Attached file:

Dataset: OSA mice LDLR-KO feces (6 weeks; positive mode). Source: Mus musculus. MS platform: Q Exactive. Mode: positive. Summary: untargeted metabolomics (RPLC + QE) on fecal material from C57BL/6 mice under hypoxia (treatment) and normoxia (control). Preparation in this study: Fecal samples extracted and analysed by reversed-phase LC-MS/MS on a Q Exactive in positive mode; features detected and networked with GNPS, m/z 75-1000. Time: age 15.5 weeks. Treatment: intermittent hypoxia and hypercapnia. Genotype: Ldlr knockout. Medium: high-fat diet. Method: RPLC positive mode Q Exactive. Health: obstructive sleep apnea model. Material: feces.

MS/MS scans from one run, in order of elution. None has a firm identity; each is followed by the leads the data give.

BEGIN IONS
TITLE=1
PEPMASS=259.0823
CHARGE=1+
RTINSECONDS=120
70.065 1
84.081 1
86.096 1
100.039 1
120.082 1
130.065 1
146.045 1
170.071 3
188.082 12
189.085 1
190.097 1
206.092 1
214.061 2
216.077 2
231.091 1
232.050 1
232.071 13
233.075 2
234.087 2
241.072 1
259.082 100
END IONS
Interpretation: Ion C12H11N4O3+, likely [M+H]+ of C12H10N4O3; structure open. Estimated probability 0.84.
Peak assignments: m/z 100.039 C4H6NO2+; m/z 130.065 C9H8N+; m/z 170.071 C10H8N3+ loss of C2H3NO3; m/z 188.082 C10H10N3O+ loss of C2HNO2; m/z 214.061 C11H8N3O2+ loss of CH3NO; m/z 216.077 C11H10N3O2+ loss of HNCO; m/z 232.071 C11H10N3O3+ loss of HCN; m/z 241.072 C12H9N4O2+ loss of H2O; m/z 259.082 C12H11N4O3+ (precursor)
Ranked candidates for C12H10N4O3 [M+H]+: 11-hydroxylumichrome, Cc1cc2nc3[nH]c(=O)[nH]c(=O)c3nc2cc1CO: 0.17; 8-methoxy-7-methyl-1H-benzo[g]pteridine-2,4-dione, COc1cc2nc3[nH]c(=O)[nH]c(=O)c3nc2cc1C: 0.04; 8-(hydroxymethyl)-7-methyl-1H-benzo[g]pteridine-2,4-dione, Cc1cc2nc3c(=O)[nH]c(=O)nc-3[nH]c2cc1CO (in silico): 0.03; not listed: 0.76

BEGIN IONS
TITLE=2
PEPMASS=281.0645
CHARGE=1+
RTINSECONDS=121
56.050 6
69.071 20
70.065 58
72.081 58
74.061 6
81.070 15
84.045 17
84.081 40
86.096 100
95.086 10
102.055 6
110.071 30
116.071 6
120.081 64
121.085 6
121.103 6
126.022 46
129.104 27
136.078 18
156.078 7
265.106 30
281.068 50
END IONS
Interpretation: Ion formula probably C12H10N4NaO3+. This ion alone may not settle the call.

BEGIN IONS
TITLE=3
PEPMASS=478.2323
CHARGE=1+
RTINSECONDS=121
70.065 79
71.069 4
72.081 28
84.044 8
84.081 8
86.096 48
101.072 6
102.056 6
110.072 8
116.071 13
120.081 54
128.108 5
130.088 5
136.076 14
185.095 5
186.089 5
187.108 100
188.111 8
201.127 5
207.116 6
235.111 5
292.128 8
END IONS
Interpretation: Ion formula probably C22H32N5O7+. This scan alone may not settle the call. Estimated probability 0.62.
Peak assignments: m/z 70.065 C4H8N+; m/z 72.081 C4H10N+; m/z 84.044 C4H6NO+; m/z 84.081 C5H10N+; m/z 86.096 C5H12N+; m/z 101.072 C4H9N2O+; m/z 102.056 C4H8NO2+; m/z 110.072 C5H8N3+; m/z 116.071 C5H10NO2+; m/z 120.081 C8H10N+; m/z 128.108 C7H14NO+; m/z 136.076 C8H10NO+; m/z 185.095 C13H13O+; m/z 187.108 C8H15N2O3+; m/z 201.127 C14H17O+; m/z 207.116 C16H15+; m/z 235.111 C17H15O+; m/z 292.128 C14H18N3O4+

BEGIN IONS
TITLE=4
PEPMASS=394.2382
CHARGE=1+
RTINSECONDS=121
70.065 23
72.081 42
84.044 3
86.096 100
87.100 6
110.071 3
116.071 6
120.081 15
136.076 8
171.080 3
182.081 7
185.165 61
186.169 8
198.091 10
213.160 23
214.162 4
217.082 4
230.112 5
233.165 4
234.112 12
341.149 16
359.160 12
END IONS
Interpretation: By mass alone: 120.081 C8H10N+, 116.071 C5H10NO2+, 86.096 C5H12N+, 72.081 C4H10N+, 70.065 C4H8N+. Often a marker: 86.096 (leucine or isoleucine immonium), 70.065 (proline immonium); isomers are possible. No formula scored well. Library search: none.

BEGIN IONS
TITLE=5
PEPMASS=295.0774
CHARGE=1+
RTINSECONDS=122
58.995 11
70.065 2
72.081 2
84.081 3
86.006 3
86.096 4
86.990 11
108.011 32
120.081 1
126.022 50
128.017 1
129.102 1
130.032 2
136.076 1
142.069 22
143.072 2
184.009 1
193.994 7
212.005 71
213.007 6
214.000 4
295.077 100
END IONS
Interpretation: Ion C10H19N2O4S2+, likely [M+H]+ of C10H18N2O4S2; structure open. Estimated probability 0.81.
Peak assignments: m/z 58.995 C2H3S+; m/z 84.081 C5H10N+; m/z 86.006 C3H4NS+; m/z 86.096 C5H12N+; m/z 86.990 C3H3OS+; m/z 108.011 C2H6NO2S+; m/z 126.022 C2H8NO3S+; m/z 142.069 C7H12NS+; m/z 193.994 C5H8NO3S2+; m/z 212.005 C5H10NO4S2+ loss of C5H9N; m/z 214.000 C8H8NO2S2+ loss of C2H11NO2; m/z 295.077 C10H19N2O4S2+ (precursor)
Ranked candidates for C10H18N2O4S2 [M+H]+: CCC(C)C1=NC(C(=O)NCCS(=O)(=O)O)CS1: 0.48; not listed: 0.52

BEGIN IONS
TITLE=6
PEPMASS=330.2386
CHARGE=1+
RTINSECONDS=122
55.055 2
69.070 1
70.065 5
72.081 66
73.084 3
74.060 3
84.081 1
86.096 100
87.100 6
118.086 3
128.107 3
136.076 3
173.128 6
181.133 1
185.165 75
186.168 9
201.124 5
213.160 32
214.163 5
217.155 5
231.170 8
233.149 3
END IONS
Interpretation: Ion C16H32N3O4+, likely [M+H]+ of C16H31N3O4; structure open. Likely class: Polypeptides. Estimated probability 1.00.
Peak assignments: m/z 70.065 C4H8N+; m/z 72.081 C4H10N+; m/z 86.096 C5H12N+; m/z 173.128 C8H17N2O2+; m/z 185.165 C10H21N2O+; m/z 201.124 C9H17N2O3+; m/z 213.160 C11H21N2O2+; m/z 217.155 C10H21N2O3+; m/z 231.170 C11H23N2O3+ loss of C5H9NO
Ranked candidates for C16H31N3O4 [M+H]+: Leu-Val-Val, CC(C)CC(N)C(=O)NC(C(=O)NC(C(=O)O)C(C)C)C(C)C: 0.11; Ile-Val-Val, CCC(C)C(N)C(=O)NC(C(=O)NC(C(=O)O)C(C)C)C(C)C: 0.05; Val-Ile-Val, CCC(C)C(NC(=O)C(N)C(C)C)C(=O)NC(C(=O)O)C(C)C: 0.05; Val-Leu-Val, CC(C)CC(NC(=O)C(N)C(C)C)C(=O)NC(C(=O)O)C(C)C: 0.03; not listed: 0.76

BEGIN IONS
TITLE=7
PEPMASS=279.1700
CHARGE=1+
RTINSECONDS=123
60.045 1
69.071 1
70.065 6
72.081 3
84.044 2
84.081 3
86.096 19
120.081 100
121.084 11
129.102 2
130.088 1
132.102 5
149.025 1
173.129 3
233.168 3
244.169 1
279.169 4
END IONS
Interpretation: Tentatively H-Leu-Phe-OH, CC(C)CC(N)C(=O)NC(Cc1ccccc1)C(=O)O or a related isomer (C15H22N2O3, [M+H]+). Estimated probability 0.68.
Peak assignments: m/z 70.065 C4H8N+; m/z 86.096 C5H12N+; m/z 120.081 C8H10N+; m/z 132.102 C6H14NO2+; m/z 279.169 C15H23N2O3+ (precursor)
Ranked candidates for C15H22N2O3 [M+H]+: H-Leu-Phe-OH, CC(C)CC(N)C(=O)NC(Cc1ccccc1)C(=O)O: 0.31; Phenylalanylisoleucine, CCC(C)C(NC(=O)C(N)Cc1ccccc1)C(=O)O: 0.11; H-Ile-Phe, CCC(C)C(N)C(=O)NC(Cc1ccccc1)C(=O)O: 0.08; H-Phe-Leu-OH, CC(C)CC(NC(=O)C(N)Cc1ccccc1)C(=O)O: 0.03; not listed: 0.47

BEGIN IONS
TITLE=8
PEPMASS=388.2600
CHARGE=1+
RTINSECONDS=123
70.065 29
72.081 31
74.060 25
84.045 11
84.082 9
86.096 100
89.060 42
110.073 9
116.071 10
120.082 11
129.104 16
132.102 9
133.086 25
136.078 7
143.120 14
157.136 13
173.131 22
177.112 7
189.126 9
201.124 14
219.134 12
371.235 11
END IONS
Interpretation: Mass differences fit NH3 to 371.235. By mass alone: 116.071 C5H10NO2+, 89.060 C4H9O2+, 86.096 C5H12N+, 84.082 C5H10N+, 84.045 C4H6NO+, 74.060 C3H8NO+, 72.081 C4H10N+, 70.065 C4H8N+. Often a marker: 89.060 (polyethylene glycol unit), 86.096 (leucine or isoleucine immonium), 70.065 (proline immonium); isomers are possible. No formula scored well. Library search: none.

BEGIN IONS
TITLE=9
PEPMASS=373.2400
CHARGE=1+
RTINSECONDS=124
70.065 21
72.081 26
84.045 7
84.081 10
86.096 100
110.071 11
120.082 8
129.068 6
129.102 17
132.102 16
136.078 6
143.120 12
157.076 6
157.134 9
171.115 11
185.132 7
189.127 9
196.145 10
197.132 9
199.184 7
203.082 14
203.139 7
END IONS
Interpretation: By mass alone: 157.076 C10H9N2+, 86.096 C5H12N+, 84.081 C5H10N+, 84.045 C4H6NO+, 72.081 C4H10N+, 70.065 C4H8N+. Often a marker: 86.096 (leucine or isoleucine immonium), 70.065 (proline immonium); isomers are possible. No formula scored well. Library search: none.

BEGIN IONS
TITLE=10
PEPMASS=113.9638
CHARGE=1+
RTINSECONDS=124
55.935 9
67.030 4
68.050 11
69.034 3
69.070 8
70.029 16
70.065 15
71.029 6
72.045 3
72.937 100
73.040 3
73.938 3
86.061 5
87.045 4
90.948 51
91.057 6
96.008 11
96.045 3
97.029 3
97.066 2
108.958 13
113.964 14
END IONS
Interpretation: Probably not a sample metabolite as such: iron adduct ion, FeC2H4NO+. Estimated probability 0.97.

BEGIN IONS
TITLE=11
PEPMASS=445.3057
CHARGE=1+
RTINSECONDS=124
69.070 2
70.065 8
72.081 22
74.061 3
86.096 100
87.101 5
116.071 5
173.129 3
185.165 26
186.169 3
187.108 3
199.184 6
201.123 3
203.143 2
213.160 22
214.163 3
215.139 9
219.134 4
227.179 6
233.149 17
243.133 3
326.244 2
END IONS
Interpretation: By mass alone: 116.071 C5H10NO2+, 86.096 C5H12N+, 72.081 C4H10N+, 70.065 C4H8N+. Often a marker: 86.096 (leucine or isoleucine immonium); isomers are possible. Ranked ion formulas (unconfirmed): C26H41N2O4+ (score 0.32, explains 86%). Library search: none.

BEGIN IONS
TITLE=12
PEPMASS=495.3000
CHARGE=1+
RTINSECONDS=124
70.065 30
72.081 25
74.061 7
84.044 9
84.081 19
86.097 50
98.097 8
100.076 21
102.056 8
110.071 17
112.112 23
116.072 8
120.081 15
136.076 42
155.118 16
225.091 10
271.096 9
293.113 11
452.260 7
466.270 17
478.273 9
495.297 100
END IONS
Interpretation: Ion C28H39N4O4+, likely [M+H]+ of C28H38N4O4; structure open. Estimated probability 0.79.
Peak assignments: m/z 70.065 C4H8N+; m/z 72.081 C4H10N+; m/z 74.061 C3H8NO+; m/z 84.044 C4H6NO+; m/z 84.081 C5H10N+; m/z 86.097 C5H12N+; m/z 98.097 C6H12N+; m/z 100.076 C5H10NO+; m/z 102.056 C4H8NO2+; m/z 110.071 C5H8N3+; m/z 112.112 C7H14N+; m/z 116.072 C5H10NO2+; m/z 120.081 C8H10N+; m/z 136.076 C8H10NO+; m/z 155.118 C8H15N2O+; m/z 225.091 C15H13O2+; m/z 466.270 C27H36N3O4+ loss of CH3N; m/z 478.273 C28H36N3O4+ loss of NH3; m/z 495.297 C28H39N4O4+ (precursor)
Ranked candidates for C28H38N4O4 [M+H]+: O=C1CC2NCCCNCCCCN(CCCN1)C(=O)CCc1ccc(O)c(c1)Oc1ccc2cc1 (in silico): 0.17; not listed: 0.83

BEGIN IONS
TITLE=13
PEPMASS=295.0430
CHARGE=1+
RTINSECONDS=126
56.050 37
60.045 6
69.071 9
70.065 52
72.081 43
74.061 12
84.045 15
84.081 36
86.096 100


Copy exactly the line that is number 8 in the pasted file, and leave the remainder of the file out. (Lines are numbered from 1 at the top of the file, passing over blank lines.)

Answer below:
70.065 1